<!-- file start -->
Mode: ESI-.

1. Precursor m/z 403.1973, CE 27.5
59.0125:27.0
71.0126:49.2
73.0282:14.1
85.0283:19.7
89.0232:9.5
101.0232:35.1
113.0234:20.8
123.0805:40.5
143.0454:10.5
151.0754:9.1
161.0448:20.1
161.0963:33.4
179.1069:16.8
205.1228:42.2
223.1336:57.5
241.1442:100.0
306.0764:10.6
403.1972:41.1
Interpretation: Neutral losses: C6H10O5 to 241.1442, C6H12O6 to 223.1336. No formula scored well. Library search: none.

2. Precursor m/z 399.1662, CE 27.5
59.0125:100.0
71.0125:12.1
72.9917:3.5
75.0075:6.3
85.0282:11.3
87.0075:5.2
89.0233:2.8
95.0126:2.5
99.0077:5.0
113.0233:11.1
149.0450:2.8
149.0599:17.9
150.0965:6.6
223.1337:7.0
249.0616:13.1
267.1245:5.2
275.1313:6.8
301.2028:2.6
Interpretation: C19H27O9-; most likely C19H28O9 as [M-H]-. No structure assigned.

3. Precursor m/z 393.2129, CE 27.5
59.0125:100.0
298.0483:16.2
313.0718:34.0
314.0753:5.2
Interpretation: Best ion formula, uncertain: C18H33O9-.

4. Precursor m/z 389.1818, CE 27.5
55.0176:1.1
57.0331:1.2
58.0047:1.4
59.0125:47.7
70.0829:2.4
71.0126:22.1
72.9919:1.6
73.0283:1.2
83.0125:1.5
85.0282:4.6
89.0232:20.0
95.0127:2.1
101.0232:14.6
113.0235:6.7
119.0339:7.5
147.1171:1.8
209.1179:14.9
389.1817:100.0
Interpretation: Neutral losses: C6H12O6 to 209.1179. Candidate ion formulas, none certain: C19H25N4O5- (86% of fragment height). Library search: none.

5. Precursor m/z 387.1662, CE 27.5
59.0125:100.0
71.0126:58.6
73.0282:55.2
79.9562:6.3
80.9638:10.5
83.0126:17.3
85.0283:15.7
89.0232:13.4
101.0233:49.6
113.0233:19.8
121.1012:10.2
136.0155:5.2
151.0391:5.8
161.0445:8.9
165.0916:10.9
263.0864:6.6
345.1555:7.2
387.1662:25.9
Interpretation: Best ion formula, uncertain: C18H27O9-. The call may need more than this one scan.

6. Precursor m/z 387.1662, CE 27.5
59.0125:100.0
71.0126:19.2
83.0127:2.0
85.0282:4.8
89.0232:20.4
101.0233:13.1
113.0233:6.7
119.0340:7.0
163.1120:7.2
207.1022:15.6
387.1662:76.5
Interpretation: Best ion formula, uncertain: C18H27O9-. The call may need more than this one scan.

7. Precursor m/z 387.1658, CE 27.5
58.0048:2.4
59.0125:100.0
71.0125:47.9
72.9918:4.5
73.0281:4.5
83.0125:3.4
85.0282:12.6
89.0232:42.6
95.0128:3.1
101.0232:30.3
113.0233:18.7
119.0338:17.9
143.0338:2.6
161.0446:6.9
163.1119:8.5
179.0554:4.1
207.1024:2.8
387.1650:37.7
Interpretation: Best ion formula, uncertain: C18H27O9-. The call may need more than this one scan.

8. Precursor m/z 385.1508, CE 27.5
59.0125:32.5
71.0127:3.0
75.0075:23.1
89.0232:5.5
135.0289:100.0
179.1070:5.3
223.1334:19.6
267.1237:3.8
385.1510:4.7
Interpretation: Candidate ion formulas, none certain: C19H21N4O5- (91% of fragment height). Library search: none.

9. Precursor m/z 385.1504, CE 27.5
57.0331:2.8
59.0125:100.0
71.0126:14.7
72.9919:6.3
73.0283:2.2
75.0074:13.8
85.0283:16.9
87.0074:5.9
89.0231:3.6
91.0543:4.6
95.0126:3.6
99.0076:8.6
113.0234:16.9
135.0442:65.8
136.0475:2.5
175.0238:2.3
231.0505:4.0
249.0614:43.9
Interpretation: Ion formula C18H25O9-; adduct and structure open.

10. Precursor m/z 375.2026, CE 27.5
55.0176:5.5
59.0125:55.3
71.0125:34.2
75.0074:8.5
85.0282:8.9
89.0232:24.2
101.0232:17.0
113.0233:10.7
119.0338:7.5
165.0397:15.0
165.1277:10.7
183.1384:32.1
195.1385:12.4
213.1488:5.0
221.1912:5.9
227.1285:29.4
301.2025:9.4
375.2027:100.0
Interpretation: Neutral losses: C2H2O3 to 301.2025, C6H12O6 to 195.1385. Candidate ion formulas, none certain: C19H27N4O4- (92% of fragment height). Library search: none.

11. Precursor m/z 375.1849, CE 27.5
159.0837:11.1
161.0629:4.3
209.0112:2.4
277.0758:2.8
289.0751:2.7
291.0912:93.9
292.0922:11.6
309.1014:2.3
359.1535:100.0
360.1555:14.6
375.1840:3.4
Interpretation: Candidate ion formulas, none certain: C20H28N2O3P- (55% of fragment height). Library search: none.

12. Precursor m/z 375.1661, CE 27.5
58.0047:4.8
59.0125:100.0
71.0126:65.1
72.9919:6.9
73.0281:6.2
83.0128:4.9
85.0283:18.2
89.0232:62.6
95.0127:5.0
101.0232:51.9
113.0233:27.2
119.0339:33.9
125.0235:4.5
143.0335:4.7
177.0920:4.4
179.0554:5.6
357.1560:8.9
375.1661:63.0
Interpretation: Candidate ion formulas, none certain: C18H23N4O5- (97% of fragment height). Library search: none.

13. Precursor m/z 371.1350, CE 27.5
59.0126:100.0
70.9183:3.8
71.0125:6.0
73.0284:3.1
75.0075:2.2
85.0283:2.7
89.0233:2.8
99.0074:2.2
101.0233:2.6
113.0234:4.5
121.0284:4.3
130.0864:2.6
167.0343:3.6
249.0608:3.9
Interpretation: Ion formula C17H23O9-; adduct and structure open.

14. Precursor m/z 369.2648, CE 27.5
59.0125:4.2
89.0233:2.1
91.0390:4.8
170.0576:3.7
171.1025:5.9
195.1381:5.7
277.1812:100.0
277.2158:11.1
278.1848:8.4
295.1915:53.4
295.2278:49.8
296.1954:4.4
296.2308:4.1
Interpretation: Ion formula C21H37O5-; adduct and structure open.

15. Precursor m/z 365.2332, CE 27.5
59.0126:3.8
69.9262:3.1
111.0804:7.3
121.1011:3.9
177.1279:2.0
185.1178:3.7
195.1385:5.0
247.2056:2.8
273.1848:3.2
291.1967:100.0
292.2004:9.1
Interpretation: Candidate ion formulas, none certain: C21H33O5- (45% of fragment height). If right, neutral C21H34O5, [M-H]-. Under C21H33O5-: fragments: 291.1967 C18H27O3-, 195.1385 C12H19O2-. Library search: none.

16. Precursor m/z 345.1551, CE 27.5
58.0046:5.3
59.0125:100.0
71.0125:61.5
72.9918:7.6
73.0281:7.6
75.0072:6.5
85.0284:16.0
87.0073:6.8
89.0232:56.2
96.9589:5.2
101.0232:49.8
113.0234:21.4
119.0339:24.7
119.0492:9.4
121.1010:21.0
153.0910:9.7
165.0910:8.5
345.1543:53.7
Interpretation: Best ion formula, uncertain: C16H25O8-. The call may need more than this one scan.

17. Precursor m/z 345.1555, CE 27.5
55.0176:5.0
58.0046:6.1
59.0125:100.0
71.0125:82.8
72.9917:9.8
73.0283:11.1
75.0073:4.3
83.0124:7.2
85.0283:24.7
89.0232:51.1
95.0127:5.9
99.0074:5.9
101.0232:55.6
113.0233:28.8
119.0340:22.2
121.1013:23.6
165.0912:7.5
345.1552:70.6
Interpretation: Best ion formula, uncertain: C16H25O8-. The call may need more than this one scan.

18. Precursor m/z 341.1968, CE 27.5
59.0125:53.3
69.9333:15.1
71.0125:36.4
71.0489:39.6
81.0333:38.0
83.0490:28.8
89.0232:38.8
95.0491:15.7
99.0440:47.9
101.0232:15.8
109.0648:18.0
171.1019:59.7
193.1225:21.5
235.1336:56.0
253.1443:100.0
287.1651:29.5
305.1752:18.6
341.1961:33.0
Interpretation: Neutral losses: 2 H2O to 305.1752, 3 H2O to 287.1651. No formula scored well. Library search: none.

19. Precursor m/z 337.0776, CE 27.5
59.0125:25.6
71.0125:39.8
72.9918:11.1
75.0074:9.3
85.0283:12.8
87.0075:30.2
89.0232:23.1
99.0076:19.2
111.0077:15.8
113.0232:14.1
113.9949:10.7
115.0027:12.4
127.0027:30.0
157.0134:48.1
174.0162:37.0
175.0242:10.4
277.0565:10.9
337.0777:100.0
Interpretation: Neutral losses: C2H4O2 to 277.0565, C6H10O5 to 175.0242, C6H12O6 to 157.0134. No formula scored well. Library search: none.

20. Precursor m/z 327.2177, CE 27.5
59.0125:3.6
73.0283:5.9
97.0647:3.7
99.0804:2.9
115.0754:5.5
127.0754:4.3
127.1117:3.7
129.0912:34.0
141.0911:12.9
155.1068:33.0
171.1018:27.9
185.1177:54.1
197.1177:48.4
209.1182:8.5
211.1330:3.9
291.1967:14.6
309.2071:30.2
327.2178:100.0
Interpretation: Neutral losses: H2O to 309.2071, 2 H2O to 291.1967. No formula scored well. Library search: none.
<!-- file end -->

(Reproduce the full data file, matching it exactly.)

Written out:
Mode: ESI-.

1. Precursor m/z 403.1973, CE 27.5
59.0125:27.0
71.0126:49.2
73.0282:14.1
85.0283:19.7
89.0232:9.5
101.0232:35.1
113.0234:20.8
123.0805:40.5
143.0454:10.5
151.0754:9.1
161.0448:20.1
161.0963:33.4
179.1069:16.8
205.1228:42.2
223.1336:57.5
241.1442:100.0
306.0764:10.6
403.1972:41.1
Interpretation: Neutral losses: C6H10O5 to 241.1442, C6H12O6 to 223.1336. No formula scored well. Library search: none.

2. Precursor m/z 399.1662, CE 27.5
59.0125:100.0
71.0125:12.1
72.9917:3.5
75.0075:6.3
85.0282:11.3
87.0075:5.2
89.0233:2.8
95.0126:2.5
99.0077:5.0
113.0233:11.1
149.0450:2.8
149.0599:17.9
150.0965:6.6
223.1337:7.0
249.0616:13.1
267.1245:5.2
275.1313:6.8
301.2028:2.6
Interpretation: C19H27O9-; most likely C19H28O9 as [M-H]-. No structure assigned.

3. Precursor m/z 393.2129, CE 27.5
59.0125:100.0
298.0483:16.2
313.0718:34.0
314.0753:5.2
Interpretation: Best ion formula, uncertain: C18H33O9-.

4. Precursor m/z 389.1818, CE 27.5
55.0176:1.1
57.0331:1.2
58.0047:1.4
59.0125:47.7
70.0829:2.4
71.0126:22.1
72.9919:1.6
73.0283:1.2
83.0125:1.5
85.0282:4.6
89.0232:20.0
95.0127:2.1
101.0232:14.6
113.0235:6.7
119.0339:7.5
147.1171:1.8
209.1179:14.9
389.1817:100.0
Interpretation: Neutral losses: C6H12O6 to 209.1179. Candidate ion formulas, none certain: C19H25N4O5- (86% of fragment height). Library search: none.

5. Precursor m/z 387.1662, CE 27.5
59.0125:100.0
71.0126:58.6
73.0282:55.2
79.9562:6.3
80.9638:10.5
83.0126:17.3
85.0283:15.7
89.0232:13.4
101.0233:49.6
113.0233:19.8
121.1012:10.2
136.0155:5.2
151.0391:5.8
161.0445:8.9
165.0916:10.9
263.0864:6.6
345.1555:7.2
387.1662:25.9
Interpretation: Best ion formula, uncertain: C18H27O9-. The call may need more than this one scan.

6. Precursor m/z 387.1662, CE 27.5
59.0125:100.0
71.0126:19.2
83.0127:2.0
85.0282:4.8
89.0232:20.4
101.0233:13.1
113.0233:6.7
119.0340:7.0
163.1120:7.2
207.1022:15.6
387.1662:76.5
Interpretation: Best ion formula, uncertain: C18H27O9-. The call may need more than this one scan.

7. Precursor m/z 387.1658, CE 27.5
58.0048:2.4
59.0125:100.0
71.0125:47.9
72.9918:4.5
73.0281:4.5
83.0125:3.4
85.0282:12.6
89.0232:42.6
95.0128:3.1
101.0232:30.3
113.0233:18.7
119.0338:17.9
143.0338:2.6
161.0446:6.9
163.1119:8.5
179.0554:4.1
207.1024:2.8
387.1650:37.7
Interpretation: Best ion formula, uncertain: C18H27O9-. The call may need more than this one scan.

8. Precursor m/z 385.1508, CE 27.5
59.0125:32.5
71.0127:3.0
75.0075:23.1
89.0232:5.5
135.0289:100.0
179.1070:5.3
223.1334:19.6
267.1237:3.8
385.1510:4.7
Interpretation: Candidate ion formulas, none certain: C19H21N4O5- (91% of fragment height). Library search: none.

9. Precursor m/z 385.1504, CE 27.5
57.0331:2.8
59.0125:100.0
71.0126:14.7
72.9919:6.3
73.0283:2.2
75.0074:13.8
85.0283:16.9
87.0074:5.9
89.0231:3.6
91.0543:4.6
95.0126:3.6
99.0076:8.6
113.0234:16.9
135.0442:65.8
136.0475:2.5
175.0238:2.3
231.0505:4.0
249.0614:43.9
Interpretation: Ion formula C18H25O9-; adduct and structure open.

10. Precursor m/z 375.2026, CE 27.5
55.0176:5.5
59.0125:55.3
71.0125:34.2
75.0074:8.5
85.0282:8.9
89.0232:24.2
101.0232:17.0
113.0233:10.7
119.0338:7.5
165.0397:15.0
165.1277:10.7
183.1384:32.1
195.1385:12.4
213.1488:5.0
221.1912:5.9
227.1285:29.4
301.2025:9.4
375.2027:100.0
Interpretation: Neutral losses: C2H2O3 to 301.2025, C6H12O6 to 195.1385. Candidate ion formulas, none certain: C19H27N4O4- (92% of fragment height). Library search: none.

11. Precursor m/z 375.1849, CE 27.5
159.0837:11.1
161.0629:4.3
209.0112:2.4
277.0758:2.8
289.0751:2.7
291.0912:93.9
292.0922:11.6
309.1014:2.3
359.1535:100.0
360.1555:14.6
375.1840:3.4
Interpretation: Candidate ion formulas, none certain: C20H28N2O3P- (55% of fragment height). Library search: none.

12. Precursor m/z 375.1661, CE 27.5
58.0047:4.8
59.0125:100.0
71.0126:65.1
72.9919:6.9
73.0281:6.2
83.0128:4.9
85.0283:18.2
89.0232:62.6
95.0127:5.0
101.0232:51.9
113.0233:27.2
119.0339:33.9
125.0235:4.5
143.0335:4.7
177.0920:4.4
179.0554:5.6
357.1560:8.9
375.1661:63.0
Interpretation: Candidate ion formulas, none certain: C18H23N4O5- (97% of fragment height). Library search: none.

13. Precursor m/z 371.1350, CE 27.5
59.0126:100.0
70.9183:3.8
71.0125:6.0
73.0284:3.1
75.0075:2.2
85.0283:2.7
89.0233:2.8
99.0074:2.2
101.0233:2.6
113.0234:4.5
121.0284:4.3
130.0864:2.6
167.0343:3.6
249.0608:3.9
Interpretation: Ion formula C17H23O9-; adduct and structure open.

14. Precursor m/z 369.2648, CE 27.5
59.0125:4.2
89.0233:2.1
91.0390:4.8
170.0576:3.7
171.1025:5.9
195.1381:5.7
277.1812:100.0
277.2158:11.1
278.1848:8.4
295.1915:53.4
295.2278:49.8
296.1954:4.4
296.2308:4.1
Interpretation: Ion formula C21H37O5-; adduct and structure open.

15. Precursor m/z 365.2332, CE 27.5
59.0126:3.8
69.9262:3.1
111.0804:7.3
121.1011:3.9
177.1279:2.0
185.1178:3.7
195.1385:5.0
247.2056:2.8
273.1848:3.2
291.1967:100.0
292.2004:9.1
Interpretation: Candidate ion formulas, none certain: C21H33O5- (45% of fragment height). If right, neutral C21H34O5, [M-H]-. Under C21H33O5-: fragments: 291.1967 C18H27O3-, 195.1385 C12H19O2-. Library search: none.

16. Precursor m/z 345.1551, CE 27.5
58.0046:5.3
59.0125:100.0
71.0125:61.5
72.9918:7.6
73.0281:7.6
75.0072:6.5
85.0284:16.0
87.0073:6.8
89.0232:56.2
96.9589:5.2
101.0232:49.8
113.0234:21.4
119.0339:24.7
119.0492:9.4
121.1010:21.0
153.0910:9.7
165.0910:8.5
345.1543:53.7
Interpretation: Best ion formula, uncertain: C16H25O8-. The call may need more than this one scan.

17. Precursor m/z 345.1555, CE 27.5
55.0176:5.0
58.0046:6.1
59.0125:100.0
71.0125:82.8
72.9917:9.8
73.0283:11.1
75.0073:4.3
83.0124:7.2
85.0283:24.7
89.0232:51.1
95.0127:5.9
99.0074:5.9
101.0232:55.6
113.0233:28.8
119.0340:22.2
121.1013:23.6
165.0912:7.5
345.1552:70.6
Interpretation: Best ion formula, uncertain: C16H25O8-. The call may need more than this one scan.

18. Precursor m/z 341.1968, CE 27.5
59.0125:53.3
69.9333:15.1
71.0125:36.4
71.0489:39.6
81.0333:38.0
83.0490:28.8
89.0232:38.8
95.0491:15.7
99.0440:47.9
101.0232:15.8
109.0648:18.0
171.1019:59.7
193.1225:21.5
235.1336:56.0
253.1443:100.0
287.1651:29.5
305.1752:18.6
341.1961:33.0
Interpretation: Neutral losses: 2 H2O to 305.1752, 3 H2O to 287.1651. No formula scored well. Library search: none.

19. Precursor m/z 337.0776, CE 27.5
59.0125:25.6
71.0125:39.8
72.9918:11.1
75.0074:9.3
85.0283:12.8
87.0075:30.2
89.0232:23.1
99.0076:19.2
111.0077:15.8
113.0232:14.1
113.9949:10.7
115.0027:12.4
127.0027:30.0
157.0134:48.1
174.0162:37.0
175.0242:10.4
277.0565:10.9
337.0777:100.0
Interpretation: Neutral losses: C2H4O2 to 277.0565, C6H10O5 to 175.0242, C6H12O6 to 157.0134. No formula scored well. Library search: none.

20. Precursor m/z 327.2177, CE 27.5
59.0125:3.6
73.0283:5.9
97.0647:3.7
99.0804:2.9
115.0754:5.5
127.0754:4.3
127.1117:3.7
129.0912:34.0
141.0911:12.9
155.1068:33.0
171.1018:27.9
185.1177:54.1
197.1177:48.4
209.1182:8.5
211.1330:3.9
291.1967:14.6
309.2071:30.2
327.2178:100.0
Interpretation: Neutral losses: H2O to 309.2071, 2 H2O to 291.1967. No formula scored well. Library search: none.